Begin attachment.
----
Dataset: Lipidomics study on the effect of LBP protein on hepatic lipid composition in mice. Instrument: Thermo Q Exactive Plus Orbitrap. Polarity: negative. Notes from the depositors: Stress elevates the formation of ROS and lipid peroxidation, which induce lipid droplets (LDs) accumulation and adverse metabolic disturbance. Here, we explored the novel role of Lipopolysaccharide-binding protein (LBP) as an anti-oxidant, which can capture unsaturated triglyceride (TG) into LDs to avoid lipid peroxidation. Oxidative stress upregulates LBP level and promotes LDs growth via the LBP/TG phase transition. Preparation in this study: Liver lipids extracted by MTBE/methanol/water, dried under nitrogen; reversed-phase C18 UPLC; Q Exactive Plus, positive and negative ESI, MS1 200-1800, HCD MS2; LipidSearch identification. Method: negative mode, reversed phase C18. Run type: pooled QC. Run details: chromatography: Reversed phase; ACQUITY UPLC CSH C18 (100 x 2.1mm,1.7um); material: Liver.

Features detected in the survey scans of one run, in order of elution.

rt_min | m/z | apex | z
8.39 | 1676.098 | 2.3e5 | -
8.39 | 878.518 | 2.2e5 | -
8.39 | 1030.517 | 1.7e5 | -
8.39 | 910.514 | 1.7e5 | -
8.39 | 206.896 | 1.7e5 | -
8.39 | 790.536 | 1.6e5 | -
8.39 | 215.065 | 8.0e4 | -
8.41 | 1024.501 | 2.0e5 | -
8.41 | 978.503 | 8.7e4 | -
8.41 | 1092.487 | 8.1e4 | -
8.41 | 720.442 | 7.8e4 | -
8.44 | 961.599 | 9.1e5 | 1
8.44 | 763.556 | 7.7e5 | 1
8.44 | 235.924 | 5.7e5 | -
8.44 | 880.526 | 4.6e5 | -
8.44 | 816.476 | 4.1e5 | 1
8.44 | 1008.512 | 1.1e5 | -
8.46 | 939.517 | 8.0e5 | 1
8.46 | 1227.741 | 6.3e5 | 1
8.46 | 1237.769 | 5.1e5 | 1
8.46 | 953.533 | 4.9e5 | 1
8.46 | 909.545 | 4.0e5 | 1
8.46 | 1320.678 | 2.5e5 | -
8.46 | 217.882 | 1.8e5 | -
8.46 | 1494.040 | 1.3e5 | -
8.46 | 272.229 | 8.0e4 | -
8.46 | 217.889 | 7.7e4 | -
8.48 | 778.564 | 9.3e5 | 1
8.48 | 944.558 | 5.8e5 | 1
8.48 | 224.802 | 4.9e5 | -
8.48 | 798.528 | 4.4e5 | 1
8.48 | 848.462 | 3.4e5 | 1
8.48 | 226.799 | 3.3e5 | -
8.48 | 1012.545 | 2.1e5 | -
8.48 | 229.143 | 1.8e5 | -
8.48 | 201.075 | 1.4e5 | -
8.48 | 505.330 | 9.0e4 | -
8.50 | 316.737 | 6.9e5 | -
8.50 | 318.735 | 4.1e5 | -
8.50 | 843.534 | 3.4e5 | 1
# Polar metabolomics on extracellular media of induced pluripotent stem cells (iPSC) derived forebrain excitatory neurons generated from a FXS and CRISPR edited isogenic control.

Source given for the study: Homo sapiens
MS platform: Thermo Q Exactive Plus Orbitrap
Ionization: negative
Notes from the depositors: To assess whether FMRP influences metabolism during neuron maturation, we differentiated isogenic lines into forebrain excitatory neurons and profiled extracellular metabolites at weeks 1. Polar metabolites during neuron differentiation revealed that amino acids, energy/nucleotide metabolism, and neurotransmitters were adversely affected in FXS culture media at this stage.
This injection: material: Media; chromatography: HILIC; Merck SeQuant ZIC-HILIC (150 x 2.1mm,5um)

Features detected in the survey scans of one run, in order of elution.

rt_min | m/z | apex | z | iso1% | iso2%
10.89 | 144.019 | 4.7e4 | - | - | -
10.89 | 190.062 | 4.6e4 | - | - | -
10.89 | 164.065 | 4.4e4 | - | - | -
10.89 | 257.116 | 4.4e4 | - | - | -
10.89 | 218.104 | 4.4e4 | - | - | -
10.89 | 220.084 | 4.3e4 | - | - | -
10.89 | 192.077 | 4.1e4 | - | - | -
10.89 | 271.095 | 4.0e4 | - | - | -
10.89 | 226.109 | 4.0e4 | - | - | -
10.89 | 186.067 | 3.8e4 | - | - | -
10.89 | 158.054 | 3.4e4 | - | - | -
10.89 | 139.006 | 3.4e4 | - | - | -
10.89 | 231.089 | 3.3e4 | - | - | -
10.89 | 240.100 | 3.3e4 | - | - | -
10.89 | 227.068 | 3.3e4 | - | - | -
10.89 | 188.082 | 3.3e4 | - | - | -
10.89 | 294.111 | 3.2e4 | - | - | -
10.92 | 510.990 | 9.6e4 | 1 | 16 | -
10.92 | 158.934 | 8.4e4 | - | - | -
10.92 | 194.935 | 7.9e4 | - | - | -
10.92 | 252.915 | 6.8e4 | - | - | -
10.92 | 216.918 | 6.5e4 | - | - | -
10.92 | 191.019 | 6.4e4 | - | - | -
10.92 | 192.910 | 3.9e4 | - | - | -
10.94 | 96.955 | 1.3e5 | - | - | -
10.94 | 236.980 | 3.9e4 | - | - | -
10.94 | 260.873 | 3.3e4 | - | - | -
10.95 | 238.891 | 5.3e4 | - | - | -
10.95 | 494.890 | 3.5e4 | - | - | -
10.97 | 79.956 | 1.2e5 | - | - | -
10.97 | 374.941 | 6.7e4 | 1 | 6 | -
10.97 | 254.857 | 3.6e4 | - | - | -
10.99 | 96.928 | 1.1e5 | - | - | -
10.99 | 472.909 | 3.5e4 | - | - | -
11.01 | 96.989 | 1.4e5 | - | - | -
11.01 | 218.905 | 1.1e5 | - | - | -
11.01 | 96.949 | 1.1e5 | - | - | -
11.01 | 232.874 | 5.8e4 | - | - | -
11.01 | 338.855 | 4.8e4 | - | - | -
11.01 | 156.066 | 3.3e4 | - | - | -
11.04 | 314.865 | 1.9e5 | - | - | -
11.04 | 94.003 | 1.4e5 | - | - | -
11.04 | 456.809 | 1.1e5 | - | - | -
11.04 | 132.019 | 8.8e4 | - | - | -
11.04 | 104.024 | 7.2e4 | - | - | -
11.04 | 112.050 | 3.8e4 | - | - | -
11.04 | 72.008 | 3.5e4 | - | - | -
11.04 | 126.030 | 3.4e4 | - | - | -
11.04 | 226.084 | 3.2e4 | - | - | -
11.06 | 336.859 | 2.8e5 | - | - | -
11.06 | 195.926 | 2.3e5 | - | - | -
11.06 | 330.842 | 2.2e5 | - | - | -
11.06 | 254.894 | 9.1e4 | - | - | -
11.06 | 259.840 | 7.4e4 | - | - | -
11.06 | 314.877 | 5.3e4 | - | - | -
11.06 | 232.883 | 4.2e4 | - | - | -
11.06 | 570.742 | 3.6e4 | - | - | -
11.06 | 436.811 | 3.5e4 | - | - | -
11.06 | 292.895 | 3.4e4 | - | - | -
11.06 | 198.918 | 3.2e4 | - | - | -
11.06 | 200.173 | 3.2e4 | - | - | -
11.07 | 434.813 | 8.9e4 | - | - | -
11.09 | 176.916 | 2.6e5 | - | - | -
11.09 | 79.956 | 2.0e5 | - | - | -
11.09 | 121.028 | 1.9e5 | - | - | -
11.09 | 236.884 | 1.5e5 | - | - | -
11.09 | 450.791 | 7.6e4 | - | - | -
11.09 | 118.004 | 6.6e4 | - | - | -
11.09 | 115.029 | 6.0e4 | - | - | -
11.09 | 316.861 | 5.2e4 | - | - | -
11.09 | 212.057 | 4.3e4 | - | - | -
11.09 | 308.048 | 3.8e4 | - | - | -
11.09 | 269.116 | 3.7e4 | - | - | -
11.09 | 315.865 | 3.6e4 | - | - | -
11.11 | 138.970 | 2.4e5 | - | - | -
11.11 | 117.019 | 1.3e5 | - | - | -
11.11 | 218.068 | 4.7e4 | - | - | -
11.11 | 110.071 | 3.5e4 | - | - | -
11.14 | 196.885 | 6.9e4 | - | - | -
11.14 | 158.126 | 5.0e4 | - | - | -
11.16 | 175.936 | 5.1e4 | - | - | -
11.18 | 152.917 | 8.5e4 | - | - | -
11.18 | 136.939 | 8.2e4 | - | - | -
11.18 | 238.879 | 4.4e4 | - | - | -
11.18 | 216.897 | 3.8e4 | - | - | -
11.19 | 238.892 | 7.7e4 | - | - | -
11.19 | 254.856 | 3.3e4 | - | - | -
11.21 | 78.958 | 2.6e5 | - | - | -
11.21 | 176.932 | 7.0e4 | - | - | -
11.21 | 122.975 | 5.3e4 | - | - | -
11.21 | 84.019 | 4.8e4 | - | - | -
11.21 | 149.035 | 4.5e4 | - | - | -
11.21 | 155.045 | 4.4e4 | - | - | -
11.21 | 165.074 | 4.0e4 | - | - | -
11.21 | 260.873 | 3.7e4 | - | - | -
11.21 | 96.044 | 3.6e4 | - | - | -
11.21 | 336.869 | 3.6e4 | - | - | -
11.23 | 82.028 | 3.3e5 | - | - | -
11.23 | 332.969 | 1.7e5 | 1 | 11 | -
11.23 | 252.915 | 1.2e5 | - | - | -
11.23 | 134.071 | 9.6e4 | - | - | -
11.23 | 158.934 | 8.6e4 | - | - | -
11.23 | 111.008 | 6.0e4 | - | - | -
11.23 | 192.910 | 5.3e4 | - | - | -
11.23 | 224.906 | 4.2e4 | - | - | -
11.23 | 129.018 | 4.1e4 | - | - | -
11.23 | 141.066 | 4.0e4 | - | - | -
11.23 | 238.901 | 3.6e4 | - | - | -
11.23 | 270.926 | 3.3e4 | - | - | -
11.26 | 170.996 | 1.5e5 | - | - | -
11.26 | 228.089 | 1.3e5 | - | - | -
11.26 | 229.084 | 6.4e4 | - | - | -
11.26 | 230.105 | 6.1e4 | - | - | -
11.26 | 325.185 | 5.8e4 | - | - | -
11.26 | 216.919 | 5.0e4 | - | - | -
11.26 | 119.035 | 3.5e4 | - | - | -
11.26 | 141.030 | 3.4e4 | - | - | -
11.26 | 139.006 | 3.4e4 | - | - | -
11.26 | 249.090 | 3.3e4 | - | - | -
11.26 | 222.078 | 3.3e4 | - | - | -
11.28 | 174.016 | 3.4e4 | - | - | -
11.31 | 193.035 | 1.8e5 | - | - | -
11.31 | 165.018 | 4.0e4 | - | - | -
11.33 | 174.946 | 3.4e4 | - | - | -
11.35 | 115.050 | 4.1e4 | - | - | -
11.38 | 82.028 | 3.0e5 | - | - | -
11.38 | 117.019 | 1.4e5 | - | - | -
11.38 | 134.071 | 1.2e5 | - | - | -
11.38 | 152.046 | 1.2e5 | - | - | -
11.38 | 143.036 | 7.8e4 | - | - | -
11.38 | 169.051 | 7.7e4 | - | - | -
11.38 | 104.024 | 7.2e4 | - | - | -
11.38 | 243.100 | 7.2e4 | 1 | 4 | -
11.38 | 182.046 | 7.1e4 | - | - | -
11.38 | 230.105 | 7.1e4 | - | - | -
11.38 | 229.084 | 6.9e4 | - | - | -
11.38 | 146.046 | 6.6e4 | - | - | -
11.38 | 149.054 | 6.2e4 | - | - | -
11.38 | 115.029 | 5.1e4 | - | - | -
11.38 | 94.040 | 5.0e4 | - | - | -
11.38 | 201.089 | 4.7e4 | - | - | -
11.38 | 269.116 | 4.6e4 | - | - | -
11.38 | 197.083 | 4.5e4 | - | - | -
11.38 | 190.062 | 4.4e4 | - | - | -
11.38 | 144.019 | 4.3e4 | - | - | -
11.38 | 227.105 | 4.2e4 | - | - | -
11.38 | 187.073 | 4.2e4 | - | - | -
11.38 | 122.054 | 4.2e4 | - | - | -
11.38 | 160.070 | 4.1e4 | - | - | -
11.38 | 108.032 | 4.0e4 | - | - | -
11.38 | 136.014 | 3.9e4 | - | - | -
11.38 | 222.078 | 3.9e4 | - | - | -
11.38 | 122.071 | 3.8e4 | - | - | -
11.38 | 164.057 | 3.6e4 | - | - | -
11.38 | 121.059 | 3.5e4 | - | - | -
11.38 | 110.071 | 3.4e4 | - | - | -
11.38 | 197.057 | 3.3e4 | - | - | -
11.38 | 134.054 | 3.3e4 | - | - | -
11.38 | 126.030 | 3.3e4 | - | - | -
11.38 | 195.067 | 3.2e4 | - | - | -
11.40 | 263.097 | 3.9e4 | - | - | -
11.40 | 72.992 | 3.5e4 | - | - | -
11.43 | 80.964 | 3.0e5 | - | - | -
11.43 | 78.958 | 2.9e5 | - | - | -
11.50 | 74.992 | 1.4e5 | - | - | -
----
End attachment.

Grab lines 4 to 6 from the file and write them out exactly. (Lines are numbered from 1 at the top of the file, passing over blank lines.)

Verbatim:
8.39 | 1676.098 | 2.3e5 | -
8.39 | 878.518 | 2.2e5 | -
8.39 | 1030.517 | 1.7e5 | -